Written by Maite Taboada, Simon Fraser University

The SFU Opinion and Comments Corpus (SOCC) is a corpus for the analysis of online news comments. Our corpus contains comments and the articles from which the comments originated. The articles are all opinion articles, not hard news articles. The corpus is larger than any other currently available comments corpora, and has been collected with attention to preserving reply structures and other metadata. In addition to the raw corpus, we also present annotations for four different phenomena: constructiveness, toxicity, negation and its scope, and appraisal.

The articles include all the opinion pieces published in the Canadian newspaper The Globe and Mail in the five-year period between 2012 and 2016, a total of 10,339 articles and 663,173 comments. The corpus is part of a project that investigates the linguistic characteristics of online comments. It can be used to study, among other aspects:

  • the connections between articles and comments
  • the connections of comments to each other
  • the types of topics discussed in comments
  • the nice (constructive) or mean (toxic) ways in which commenters respond to each other
  • how language is used to convey very specific types of evaluation

Our current focus is the study of constructiveness and evaluation in the comments. To that end, we have annotated a subset of the large corpus (1,043 comments) with three layers of annotations: constructiveness, negation, and Appraisal, following existing theories (Martin & White 2005). While our focus is comments posted in response to opinion news articles, the phenomena in this corpus are likely to be present in many commenting platforms: other news comments, comments and replies in fora such as Reddit, feedback on blogs, or YouTube comments. A number of research questions related to journalism, online discourse, the dialogic structure of online comments, and evaluative language can be explored from this resource.

Our preliminary research of the annotated data shows that constructiveness is an interplay between a variety of other phenomena of interest in computational linguistics, such as argumentation, relevance of the comment to the article, and the tone of the comment. We believe that we may obtain better quality annotations if we ask specific questions leading to constructiveness (e.g., whether the comment is relevant to the article or whether the claims made in the article are supported by evidence), instead of asking a single binary question, and in our current work, we are pursuing this research direction.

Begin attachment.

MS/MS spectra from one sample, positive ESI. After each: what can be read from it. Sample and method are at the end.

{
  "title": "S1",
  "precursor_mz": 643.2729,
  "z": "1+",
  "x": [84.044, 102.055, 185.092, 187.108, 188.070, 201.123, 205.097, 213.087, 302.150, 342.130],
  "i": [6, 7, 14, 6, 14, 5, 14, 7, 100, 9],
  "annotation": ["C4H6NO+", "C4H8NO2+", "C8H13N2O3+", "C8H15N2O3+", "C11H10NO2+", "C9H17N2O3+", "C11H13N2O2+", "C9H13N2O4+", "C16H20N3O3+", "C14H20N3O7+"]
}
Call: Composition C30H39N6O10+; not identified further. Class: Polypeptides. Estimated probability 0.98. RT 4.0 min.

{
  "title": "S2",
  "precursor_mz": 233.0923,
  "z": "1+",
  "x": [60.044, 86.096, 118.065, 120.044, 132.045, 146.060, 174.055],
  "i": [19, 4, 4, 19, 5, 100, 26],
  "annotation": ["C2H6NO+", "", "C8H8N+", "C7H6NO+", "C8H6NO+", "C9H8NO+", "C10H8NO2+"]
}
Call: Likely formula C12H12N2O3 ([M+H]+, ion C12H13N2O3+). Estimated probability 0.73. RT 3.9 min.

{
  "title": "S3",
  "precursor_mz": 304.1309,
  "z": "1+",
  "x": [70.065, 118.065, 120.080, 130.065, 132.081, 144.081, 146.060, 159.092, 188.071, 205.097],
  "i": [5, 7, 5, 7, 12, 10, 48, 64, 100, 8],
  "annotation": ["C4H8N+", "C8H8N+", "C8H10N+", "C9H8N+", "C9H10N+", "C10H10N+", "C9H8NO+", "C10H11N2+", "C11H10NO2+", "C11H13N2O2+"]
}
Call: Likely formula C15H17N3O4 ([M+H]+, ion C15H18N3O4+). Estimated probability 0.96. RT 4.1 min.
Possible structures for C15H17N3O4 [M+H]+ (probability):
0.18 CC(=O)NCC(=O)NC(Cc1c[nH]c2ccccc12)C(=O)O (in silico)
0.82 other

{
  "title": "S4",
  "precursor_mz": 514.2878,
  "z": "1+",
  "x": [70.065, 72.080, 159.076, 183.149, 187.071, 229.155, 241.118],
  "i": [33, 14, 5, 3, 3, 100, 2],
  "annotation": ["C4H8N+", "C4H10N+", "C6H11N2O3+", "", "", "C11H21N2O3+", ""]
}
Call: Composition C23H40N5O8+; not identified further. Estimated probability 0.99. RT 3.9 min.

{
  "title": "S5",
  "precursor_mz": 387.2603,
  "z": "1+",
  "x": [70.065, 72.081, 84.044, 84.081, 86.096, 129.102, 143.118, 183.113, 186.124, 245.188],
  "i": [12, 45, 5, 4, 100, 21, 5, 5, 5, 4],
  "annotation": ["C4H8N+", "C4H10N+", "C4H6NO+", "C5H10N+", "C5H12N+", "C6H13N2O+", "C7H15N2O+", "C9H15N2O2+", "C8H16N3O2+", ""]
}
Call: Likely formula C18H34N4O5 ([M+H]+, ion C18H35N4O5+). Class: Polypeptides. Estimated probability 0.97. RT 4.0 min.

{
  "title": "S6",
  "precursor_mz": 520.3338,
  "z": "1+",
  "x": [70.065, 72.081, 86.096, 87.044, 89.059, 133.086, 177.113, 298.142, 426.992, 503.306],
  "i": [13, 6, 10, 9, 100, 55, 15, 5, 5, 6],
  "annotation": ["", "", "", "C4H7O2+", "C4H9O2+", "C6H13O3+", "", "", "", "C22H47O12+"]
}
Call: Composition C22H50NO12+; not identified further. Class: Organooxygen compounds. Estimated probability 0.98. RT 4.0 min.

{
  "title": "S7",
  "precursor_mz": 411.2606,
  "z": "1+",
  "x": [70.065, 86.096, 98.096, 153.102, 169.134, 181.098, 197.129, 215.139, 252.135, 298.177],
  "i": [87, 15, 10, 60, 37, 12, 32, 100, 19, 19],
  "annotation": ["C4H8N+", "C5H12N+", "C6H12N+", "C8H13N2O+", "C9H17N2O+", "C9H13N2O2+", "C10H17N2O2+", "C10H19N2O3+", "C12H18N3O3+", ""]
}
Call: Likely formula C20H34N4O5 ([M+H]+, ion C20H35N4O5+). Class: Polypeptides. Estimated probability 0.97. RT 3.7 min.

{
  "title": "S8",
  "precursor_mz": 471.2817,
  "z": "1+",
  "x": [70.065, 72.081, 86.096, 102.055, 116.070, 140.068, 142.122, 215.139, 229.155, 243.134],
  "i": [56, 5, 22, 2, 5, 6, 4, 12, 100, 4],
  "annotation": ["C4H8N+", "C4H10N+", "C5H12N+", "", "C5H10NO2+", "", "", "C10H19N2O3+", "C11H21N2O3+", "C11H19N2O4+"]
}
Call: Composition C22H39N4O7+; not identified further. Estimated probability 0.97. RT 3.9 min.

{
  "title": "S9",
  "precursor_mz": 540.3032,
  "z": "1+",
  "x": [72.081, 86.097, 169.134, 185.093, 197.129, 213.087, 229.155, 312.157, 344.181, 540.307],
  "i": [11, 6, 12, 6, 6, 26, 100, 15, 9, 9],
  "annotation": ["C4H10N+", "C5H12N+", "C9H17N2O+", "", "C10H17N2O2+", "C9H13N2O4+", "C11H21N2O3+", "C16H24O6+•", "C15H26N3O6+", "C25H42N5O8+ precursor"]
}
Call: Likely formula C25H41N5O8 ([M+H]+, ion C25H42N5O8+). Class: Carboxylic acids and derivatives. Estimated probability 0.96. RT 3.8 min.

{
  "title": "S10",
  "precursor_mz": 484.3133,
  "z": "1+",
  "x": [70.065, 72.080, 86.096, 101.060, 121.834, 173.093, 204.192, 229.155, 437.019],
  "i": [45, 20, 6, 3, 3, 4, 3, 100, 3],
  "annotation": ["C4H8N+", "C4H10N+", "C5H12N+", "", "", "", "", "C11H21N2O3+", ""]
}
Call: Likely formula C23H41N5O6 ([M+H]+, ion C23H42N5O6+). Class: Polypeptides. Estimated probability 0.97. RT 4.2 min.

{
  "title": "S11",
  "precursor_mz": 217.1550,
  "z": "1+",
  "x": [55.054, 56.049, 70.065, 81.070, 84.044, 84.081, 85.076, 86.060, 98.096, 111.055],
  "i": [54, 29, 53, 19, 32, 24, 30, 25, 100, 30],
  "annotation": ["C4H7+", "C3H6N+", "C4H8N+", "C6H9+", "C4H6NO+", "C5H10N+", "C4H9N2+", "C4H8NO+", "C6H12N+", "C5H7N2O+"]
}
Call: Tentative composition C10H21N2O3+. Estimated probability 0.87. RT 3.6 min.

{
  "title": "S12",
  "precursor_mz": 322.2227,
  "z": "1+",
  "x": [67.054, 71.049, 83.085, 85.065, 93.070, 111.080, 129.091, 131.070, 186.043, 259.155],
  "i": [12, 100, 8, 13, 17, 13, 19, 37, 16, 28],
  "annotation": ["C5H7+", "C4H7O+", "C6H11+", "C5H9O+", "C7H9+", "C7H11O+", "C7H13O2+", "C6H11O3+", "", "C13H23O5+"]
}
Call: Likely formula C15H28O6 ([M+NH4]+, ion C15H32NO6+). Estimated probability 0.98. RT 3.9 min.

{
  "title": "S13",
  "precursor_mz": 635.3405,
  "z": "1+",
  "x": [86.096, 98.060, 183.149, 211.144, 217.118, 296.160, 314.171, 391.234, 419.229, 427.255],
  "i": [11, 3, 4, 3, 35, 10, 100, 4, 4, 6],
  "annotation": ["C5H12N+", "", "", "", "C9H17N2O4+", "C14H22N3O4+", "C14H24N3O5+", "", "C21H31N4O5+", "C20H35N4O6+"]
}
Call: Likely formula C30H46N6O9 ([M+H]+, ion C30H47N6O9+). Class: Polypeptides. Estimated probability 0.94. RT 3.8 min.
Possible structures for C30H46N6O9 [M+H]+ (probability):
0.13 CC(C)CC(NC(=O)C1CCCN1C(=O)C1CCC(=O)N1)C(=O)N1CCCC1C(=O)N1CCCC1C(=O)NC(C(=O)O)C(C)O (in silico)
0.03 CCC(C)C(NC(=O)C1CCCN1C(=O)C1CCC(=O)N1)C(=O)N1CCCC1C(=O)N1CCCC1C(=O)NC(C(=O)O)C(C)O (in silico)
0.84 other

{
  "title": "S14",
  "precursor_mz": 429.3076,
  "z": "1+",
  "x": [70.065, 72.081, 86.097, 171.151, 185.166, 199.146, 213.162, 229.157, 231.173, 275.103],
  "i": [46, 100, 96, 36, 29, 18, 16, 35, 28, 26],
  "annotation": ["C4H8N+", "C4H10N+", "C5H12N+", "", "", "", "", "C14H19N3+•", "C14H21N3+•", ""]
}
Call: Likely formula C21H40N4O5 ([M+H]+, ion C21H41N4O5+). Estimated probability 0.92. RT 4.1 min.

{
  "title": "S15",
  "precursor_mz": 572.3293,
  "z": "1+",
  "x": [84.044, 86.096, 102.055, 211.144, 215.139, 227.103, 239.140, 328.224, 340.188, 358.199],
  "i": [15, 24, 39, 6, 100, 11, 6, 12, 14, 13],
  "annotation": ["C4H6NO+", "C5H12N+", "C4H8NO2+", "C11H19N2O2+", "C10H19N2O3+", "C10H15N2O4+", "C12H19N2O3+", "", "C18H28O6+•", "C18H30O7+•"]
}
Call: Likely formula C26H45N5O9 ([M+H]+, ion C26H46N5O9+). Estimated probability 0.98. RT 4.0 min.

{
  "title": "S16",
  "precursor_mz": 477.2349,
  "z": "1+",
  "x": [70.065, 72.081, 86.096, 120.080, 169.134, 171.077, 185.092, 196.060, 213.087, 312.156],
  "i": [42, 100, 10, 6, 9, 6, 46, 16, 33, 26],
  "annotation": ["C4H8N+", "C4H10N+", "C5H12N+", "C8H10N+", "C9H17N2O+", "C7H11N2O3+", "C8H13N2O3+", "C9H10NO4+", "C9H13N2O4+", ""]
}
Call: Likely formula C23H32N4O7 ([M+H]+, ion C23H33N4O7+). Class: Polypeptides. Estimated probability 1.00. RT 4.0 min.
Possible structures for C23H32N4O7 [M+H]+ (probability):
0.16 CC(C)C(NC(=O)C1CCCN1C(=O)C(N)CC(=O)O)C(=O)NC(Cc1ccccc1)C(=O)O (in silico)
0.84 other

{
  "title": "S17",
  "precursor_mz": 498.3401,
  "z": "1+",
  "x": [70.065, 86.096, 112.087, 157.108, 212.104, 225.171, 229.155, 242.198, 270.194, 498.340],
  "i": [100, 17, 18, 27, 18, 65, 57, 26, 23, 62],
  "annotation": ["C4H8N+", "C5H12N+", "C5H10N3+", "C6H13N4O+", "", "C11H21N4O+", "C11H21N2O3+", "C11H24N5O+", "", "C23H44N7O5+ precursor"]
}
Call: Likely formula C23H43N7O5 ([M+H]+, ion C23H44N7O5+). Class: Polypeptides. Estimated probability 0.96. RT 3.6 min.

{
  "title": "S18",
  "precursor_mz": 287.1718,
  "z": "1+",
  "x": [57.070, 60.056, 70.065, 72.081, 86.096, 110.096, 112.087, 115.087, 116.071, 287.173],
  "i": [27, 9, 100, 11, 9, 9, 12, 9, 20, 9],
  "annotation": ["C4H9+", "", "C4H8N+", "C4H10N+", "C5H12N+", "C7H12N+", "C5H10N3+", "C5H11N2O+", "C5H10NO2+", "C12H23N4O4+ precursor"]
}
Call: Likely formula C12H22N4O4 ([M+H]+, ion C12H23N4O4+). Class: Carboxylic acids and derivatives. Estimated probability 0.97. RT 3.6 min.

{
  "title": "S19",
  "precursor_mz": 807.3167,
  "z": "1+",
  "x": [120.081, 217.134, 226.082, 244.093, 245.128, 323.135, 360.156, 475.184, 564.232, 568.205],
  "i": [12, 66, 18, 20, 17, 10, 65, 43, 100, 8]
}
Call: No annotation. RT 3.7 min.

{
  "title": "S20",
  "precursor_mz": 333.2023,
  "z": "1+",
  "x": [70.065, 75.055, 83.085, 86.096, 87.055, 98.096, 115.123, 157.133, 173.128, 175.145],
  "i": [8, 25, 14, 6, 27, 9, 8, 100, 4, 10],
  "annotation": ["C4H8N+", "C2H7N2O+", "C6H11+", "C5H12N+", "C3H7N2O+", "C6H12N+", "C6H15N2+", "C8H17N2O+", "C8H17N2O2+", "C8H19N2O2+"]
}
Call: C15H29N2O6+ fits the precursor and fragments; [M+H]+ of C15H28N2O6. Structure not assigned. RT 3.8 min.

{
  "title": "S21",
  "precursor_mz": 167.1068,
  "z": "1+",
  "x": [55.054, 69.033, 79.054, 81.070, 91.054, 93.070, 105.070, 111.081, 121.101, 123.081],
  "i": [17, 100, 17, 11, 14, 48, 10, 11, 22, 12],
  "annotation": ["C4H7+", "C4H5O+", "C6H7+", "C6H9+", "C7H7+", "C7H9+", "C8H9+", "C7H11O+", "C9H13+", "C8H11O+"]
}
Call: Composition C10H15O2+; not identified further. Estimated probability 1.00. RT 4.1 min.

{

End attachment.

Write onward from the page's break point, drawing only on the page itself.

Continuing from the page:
With respect to the negation annotation, we developed extensive and detailed guidelines for the annotation of negative keywords, scope and focus. We used the guidelines to annotate the chosen subset of the comments corpus, producing a completely annotated corpus for negation, including its scope and focus. This corpus has been curated to provide the most accurate annotations according to the guidelines. We have also achieved reasonable results for agreement between annotators on these annotations.

With the Appraisal annotations, we have shown that it is possible to achieve favourable rates of agreement using the system, though agreement requires a high degree of familiarity with the guidelines and can still be hindered by ambiguity in comments. Aside from the guidelines, we have provided a novel, extensively annotated corpus of online comments that will be used to investigate the relationship between negation and Appraisal, yet which has the potential for other avenues of research as well.

The annotations were carefully curated, and interannotator agreement suggests that they are reliable and replicable. In an article under review (see references below), we have provided extensive detail about the corpus, because we think data collection and curation is an important process, which should be well documented and accountable. Our corpus is freely available for non-commercial use.

Full description of the corpus and structure: https://github.com/sfu-discourse-lab/SOCC

Direct link to the data: https://researchdata.sfu.ca/islandora/object/islandora:9109

This work was supported by the Social Sciences and Humanities Research Council of Canada (Insight Grant 435-2014-0171). We thank all the members of the Discourse Processing Lab at Simon Fraser University for their help in testing annotation questions, and especially Erin Jastrzebski and Sarah Mulhall for annotating the data.

Contact:

Varada Kolhatkar (vkolhatk@sfu.ca)
Maite Taboada (mtaboada@sfu.ca)

References:

Kolhatkar, V., H. Wu, L. Cavasso, E. Francis, K. Shukla and M. Taboada (under review) The SFU Opinion and Comments Corpus: A corpus for the analysis of online news comments. Journal paper under review.

Kolhatkar. V. and M. Taboada (2017) Using New York Times Picks to identify constructive comments. Proceedings of the Workshop Natural Language Processing Meets Journalism, Conference on Empirical Methods in Natural Language Processing. Copenhagen. September 2017.

Kolhatkar, V. and M. Taboada (2017) Constructive language in news comments. Proceedings of the 1st Abusive Language Online Workshop, 55th Annual Meeting of the Association for Computational Linguistics. Vancouver. August 2017, pp. 11-17.

James R. Martin and Peter R. R. White. The Language of Evaluation. Palgrave, NewYork, 2005.